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Roberts Stream 63i

Roberts Stream 63i

The only all-in-one music combo you'll ever need?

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Gartner critical capabilities for enterprise endpoint backup

Review British radio stalwart Roberts has been releasing a steady stream of DAB and FM models and is increasingly combining its options into various categories of music system. The Stream 63i is the latest do-it-all model offering CD player, iPod dock, FM and DAB radio, Internet radio and audio streaming using your home network too.

Roberts Stream 63i

Versatile performer: Roberts' Stream 63i

The Roberts Stream 63i is a slick-looking device encased in piano black MDF – only one colour, but then it goes with just about anything. It measures a reasonably compact 358 x 120 x 260mm and weighs a reassuringly solid 5.2kg. Indeed, it’s big and heavy enough to promise some decent acoustics, but still small enough to fit in the bedroom, kitchen or wherever takes your fancy.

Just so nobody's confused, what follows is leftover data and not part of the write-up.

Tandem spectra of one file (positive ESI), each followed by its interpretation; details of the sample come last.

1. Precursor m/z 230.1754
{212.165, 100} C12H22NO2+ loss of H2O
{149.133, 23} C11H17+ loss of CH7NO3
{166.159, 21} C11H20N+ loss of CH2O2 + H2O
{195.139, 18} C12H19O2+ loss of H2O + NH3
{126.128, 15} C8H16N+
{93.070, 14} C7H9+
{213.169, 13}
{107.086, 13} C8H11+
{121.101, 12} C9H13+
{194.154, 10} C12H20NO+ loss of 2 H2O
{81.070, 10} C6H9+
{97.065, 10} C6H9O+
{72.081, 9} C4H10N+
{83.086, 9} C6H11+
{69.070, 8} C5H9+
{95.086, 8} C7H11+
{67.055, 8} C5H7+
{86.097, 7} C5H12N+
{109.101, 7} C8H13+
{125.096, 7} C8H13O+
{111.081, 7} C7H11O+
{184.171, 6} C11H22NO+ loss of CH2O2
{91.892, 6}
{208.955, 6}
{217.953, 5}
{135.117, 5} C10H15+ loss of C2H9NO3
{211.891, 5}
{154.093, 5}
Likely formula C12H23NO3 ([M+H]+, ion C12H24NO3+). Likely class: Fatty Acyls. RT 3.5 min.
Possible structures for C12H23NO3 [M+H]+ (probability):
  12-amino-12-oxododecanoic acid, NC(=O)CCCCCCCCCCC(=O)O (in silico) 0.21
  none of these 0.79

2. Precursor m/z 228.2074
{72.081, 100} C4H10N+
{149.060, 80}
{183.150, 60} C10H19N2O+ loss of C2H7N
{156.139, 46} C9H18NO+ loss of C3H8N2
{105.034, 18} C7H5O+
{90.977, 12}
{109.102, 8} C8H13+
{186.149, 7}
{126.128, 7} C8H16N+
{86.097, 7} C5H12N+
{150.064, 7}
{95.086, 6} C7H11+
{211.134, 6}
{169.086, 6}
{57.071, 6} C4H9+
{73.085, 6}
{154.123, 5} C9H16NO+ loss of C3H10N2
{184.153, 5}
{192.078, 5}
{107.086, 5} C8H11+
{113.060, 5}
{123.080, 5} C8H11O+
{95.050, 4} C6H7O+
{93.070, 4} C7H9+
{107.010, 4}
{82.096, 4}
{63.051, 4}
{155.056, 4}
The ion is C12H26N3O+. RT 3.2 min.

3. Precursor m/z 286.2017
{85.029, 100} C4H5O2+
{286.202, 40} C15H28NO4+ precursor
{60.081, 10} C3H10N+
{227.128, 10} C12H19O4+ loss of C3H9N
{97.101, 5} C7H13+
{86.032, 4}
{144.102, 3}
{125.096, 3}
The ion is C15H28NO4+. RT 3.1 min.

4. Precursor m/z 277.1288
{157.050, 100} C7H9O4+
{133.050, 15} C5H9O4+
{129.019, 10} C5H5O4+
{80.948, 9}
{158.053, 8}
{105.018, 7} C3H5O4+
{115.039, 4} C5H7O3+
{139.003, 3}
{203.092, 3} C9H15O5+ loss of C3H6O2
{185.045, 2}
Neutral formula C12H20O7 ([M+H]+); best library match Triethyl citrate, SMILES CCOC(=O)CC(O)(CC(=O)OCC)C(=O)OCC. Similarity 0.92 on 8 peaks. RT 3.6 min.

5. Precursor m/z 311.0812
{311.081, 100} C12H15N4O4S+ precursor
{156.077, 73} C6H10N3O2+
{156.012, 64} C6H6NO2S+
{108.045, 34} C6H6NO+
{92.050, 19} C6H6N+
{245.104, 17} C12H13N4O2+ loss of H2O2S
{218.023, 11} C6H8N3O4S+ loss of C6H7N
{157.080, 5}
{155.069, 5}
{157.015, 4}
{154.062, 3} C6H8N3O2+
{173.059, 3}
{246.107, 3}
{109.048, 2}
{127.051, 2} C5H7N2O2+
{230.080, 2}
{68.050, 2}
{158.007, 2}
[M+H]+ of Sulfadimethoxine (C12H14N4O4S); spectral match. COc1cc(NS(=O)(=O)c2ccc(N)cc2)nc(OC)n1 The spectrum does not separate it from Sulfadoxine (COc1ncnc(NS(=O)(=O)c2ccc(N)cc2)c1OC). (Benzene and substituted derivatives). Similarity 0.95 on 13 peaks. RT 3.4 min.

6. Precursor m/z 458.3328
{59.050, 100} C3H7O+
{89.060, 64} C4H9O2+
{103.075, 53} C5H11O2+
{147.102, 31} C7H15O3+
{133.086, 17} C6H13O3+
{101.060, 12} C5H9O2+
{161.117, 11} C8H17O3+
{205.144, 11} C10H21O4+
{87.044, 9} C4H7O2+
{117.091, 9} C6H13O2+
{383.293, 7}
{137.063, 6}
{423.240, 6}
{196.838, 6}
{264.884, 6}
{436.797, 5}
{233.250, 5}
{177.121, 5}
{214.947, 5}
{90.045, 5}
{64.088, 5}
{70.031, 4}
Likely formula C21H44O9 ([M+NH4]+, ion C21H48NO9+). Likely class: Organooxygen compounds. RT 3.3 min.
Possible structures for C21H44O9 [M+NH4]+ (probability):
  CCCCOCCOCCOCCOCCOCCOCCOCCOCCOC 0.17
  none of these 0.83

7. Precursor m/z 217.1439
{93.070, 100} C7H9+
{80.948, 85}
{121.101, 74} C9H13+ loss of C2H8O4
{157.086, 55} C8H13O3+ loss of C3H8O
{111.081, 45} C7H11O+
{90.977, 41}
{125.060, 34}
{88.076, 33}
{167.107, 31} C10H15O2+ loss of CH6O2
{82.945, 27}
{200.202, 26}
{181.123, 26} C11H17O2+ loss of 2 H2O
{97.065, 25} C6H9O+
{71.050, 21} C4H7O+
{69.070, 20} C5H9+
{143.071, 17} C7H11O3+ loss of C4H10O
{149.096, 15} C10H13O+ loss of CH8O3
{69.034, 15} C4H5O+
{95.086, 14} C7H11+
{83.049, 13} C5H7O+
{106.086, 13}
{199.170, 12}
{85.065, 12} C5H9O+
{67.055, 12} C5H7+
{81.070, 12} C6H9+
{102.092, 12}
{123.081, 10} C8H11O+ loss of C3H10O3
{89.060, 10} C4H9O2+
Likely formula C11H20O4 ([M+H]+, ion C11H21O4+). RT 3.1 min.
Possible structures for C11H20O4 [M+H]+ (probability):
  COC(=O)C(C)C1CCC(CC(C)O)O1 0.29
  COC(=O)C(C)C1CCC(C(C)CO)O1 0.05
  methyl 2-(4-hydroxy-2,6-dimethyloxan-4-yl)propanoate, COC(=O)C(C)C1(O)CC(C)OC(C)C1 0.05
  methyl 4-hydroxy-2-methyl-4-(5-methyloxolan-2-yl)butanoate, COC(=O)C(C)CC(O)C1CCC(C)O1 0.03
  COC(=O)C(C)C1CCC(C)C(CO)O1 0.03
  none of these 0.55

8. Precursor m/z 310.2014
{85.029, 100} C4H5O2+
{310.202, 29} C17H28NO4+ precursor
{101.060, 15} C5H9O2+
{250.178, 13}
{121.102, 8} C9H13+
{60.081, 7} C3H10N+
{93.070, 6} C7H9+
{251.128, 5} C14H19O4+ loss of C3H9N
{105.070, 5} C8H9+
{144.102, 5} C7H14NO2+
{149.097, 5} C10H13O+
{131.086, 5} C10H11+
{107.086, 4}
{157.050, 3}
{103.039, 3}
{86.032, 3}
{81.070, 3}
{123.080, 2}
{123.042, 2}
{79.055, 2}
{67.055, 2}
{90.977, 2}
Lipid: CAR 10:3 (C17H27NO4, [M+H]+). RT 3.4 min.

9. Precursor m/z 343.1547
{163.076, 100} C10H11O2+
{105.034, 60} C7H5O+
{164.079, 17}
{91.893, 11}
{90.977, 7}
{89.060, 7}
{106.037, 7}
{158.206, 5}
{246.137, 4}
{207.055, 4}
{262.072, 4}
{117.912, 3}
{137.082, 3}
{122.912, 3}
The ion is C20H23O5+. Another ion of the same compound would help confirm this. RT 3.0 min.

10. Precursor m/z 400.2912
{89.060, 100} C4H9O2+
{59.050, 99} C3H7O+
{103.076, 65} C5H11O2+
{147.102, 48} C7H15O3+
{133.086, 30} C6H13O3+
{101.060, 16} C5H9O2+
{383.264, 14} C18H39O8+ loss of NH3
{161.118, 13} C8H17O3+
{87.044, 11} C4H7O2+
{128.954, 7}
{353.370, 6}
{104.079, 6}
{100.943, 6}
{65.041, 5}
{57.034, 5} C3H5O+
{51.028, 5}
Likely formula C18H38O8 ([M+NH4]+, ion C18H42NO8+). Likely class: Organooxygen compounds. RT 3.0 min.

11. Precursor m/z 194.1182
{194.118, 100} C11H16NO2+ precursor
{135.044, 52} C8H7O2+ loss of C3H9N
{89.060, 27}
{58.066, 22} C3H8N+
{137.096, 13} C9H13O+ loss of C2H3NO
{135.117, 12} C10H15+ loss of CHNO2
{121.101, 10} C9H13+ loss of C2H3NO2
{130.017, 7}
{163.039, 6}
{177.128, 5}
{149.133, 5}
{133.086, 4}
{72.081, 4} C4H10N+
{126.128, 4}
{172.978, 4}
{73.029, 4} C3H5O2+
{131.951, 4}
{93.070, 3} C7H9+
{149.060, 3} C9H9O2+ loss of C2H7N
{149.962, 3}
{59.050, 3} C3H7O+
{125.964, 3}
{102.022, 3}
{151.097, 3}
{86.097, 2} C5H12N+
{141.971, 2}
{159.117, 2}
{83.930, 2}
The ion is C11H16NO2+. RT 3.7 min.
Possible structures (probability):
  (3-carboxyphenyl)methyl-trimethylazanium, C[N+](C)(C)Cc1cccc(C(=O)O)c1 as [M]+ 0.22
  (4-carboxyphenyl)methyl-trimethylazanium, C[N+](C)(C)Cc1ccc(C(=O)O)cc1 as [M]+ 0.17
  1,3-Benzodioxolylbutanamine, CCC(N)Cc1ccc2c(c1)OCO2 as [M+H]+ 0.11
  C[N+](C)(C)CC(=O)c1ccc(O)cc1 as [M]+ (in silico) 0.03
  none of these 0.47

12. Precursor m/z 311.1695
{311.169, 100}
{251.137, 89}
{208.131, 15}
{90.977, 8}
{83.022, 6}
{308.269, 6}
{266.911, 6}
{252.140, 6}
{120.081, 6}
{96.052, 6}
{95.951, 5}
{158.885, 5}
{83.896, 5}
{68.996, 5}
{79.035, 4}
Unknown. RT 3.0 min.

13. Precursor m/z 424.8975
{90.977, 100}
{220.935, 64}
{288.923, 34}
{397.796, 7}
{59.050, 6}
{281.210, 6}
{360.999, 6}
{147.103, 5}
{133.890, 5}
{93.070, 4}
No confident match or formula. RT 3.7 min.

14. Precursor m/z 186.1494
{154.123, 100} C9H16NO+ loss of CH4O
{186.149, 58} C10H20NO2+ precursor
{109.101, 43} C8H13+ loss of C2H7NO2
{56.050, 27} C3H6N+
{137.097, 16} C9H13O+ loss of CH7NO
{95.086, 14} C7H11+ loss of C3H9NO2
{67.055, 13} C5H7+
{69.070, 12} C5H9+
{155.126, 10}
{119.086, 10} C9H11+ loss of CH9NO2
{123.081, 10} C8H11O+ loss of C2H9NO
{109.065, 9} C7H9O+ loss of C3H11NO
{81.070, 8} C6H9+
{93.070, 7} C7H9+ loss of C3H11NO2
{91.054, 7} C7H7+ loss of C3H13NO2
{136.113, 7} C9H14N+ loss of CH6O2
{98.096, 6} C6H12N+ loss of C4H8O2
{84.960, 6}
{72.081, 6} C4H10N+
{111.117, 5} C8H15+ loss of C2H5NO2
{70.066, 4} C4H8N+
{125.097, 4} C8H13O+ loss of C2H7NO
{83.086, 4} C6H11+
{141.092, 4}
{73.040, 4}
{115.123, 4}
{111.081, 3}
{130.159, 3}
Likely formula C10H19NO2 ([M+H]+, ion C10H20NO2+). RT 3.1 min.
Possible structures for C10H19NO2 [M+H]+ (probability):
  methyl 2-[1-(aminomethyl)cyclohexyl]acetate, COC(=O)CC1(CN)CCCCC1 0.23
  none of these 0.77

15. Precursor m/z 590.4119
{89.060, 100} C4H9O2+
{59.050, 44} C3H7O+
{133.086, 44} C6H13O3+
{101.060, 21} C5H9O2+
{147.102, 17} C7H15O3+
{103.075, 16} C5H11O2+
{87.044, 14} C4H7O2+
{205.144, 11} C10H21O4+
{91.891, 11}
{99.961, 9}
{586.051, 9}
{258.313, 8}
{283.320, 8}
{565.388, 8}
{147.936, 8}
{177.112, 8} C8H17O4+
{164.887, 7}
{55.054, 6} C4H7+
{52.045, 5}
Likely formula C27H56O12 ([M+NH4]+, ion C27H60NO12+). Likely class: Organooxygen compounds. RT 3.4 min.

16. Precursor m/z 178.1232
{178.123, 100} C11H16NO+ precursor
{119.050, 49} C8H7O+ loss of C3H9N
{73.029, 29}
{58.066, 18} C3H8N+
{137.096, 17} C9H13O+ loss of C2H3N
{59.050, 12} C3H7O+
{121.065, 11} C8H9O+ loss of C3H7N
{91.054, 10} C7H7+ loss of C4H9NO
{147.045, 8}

The touch-sensitive controls are arranged around a good-sized, six-line LCD display with a drop-down panel at the bottom masking SD memory card and USB slots. Around the back are 3.5mm aux in, line out and headphone jacks, as well as an optical digital output and Ethernet connection. There are also separate aerials for FM/DAB and Wi-Fi.

You certainly get a serious bit of bang for your 350 bucks – yes, I know, pounds sterling, really. After all, besides its functions for CD/radio/dock/streaming combinations, and playback from USB sticks and SD memory cards, you can also record directly from the radio onto your chosen storage option. It’s nice and simple too, just press ‘record’ once to start, and again to stop.

Roberts Stream 63i

A full-function remote is provided if operation with touch controls doesn't appeal

There’s a six-preset equaliser on board, as well as separate bass and treble controls which you can programme to a set level on the equaliser. There’s an alarm clock and sleep timer too, and you can also adjust the brightness of the screen and the sensitivity level of the touch controls. A nice touch, or so it would seem.

5 things you didn’t know about cloud backup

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